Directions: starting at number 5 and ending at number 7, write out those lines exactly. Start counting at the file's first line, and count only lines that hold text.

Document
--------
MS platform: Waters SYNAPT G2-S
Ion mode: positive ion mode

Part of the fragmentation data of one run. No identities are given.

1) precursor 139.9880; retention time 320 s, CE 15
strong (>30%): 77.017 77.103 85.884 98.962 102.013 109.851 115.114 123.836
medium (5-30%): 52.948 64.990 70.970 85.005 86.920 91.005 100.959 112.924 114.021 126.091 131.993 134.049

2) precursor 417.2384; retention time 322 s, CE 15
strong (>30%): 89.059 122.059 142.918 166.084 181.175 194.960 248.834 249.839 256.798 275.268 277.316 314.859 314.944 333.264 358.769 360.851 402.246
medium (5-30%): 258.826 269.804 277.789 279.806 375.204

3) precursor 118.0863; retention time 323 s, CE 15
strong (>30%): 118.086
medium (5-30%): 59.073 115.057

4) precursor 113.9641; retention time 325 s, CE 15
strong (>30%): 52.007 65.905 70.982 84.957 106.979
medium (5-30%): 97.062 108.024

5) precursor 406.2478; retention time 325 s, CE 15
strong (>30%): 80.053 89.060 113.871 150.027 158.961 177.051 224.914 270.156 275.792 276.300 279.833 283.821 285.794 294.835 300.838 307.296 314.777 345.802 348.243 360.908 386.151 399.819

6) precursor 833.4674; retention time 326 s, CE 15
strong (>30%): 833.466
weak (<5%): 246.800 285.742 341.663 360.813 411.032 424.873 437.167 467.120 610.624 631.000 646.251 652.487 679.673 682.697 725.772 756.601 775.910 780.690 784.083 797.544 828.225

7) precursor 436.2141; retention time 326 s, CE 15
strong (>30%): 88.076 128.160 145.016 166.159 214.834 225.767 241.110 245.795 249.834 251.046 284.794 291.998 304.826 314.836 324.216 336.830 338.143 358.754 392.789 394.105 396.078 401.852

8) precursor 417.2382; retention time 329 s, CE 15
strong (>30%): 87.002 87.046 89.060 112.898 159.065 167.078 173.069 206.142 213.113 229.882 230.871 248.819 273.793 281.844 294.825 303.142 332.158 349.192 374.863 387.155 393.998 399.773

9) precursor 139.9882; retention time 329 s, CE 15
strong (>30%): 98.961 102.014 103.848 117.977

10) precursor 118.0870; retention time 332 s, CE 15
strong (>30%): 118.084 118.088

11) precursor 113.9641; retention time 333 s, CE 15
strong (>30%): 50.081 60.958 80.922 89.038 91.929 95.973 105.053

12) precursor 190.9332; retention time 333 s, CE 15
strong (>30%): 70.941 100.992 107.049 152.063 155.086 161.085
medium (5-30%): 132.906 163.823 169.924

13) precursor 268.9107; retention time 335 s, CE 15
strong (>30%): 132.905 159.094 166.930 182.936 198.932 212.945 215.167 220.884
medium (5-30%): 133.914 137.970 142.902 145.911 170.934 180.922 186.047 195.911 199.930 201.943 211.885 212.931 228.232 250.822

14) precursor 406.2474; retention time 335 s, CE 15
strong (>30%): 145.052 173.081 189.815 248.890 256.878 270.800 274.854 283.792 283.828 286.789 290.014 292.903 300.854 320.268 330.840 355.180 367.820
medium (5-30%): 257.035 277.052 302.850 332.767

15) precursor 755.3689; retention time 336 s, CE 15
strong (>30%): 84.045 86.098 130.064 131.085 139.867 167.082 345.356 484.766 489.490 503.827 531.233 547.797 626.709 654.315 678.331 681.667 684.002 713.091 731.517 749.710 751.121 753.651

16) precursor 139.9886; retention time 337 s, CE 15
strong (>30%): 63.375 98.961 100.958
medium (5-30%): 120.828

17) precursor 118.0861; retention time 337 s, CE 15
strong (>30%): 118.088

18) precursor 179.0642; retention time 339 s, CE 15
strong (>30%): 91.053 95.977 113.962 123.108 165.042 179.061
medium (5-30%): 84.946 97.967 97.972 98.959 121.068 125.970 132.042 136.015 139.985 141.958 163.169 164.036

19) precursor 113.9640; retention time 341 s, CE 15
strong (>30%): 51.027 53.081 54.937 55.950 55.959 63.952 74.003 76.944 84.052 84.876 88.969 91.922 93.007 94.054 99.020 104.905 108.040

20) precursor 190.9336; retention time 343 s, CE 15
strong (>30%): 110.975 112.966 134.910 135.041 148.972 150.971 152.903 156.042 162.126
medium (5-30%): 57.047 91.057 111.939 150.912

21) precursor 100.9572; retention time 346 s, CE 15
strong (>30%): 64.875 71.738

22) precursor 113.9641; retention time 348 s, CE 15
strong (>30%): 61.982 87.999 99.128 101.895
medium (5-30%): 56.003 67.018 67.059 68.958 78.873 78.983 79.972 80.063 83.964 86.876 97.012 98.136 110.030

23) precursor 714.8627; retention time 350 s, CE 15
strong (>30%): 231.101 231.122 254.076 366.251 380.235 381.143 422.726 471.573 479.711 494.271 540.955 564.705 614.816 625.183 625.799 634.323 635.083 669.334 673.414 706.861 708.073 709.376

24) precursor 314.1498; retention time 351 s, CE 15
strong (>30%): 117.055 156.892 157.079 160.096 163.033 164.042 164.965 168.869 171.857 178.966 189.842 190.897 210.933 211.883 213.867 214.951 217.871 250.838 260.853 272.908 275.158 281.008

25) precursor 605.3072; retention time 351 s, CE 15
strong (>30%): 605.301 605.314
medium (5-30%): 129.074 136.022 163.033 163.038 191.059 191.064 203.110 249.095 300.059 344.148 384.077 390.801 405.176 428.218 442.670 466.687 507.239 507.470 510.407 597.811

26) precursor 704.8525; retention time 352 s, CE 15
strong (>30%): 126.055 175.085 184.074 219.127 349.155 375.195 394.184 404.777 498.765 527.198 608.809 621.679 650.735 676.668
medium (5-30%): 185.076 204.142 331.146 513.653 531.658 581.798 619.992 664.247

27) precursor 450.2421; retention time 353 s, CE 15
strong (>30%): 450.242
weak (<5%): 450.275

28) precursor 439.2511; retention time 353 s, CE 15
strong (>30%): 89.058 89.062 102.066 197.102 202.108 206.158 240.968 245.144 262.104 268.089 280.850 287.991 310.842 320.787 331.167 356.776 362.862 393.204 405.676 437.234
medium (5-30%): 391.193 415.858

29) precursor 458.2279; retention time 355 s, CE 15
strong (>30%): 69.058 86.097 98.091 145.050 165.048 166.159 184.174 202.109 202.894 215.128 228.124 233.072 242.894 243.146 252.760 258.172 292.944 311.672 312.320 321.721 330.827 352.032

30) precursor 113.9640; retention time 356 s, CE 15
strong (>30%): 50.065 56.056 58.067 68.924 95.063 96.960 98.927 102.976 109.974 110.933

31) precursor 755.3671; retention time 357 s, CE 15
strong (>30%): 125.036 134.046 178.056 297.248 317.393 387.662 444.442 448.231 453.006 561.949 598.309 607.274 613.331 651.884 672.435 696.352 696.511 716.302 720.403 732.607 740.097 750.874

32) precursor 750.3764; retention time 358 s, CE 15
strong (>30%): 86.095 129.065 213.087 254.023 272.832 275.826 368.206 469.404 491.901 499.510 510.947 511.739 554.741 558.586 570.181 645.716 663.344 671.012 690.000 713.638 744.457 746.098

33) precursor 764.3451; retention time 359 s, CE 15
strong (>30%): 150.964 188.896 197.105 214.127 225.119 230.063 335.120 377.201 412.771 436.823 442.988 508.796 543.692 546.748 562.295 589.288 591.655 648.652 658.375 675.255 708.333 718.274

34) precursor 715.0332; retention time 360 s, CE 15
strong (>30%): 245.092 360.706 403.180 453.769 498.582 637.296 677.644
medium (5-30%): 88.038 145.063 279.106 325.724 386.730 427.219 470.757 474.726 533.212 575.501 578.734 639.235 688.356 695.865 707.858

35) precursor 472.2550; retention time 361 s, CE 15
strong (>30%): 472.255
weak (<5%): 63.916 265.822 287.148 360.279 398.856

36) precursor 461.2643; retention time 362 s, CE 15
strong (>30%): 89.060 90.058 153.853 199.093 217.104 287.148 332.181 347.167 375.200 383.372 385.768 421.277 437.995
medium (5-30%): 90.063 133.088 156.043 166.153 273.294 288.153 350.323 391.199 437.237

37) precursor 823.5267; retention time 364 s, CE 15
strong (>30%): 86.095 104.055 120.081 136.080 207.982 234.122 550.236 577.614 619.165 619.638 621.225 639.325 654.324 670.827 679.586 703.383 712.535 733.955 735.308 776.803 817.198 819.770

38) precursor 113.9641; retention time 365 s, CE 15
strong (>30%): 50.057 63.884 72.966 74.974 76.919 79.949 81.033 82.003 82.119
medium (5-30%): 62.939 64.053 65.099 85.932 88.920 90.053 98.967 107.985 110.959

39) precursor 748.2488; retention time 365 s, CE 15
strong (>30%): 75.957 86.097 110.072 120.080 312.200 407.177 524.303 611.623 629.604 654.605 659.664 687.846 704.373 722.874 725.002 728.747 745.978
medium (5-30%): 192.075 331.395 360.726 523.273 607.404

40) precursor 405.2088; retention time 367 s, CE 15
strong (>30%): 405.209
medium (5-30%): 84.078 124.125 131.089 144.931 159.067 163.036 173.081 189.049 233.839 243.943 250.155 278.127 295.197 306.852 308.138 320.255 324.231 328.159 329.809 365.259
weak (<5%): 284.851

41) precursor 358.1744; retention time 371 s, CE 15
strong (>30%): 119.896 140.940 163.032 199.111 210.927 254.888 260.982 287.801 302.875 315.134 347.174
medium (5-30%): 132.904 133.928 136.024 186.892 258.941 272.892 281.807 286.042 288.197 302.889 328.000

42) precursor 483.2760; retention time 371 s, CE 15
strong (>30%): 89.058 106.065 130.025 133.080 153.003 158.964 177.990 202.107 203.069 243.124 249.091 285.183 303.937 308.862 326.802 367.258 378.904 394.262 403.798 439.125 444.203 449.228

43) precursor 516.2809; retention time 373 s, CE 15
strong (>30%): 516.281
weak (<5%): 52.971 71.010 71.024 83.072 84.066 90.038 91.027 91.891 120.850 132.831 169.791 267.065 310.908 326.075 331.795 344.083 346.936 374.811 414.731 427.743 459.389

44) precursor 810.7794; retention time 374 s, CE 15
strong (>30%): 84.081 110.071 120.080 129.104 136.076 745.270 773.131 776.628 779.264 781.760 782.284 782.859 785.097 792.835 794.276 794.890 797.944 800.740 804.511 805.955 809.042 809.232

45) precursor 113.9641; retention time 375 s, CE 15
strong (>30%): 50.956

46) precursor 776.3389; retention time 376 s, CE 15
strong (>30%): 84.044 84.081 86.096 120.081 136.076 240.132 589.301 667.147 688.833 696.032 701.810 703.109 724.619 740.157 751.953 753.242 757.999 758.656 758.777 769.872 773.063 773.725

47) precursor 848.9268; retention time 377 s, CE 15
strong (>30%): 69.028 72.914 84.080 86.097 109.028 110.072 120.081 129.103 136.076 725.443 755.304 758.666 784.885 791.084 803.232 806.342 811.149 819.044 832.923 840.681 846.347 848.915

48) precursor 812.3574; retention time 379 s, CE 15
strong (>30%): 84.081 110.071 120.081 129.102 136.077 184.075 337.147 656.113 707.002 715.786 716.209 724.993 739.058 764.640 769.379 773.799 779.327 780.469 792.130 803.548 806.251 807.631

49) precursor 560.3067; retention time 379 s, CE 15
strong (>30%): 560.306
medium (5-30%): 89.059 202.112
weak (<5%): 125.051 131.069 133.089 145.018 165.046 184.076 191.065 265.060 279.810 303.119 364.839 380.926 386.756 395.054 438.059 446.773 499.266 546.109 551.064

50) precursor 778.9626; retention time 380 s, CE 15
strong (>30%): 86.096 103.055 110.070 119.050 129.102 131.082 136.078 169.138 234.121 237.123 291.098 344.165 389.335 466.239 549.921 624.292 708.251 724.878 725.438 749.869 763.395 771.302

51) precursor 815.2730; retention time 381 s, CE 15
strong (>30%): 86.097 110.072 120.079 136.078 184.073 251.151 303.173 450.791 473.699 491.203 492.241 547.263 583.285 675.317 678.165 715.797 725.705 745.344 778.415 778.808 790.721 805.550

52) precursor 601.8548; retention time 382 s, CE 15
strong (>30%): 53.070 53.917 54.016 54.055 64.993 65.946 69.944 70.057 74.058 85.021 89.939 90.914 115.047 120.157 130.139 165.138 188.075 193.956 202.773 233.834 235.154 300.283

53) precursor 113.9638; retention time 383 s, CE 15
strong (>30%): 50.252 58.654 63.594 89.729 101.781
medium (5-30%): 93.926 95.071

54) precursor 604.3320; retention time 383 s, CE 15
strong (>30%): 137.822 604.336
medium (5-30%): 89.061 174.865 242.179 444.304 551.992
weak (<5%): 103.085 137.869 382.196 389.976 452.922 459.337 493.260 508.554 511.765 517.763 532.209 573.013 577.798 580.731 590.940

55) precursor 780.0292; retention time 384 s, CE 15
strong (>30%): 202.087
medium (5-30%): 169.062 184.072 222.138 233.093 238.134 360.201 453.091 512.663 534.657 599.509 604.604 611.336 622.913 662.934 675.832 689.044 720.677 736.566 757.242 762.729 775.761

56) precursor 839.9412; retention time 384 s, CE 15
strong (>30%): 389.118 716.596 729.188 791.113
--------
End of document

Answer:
strong (>30%): 77.017 77.103 85.884 98.962 102.013 109.851 115.114 123.836
medium (5-30%): 52.948 64.990 70.970 85.005 86.920 91.005 100.959 112.924 114.021 126.091 131.993 134.049

2) precursor 417.2384; retention time 322 s, CE 15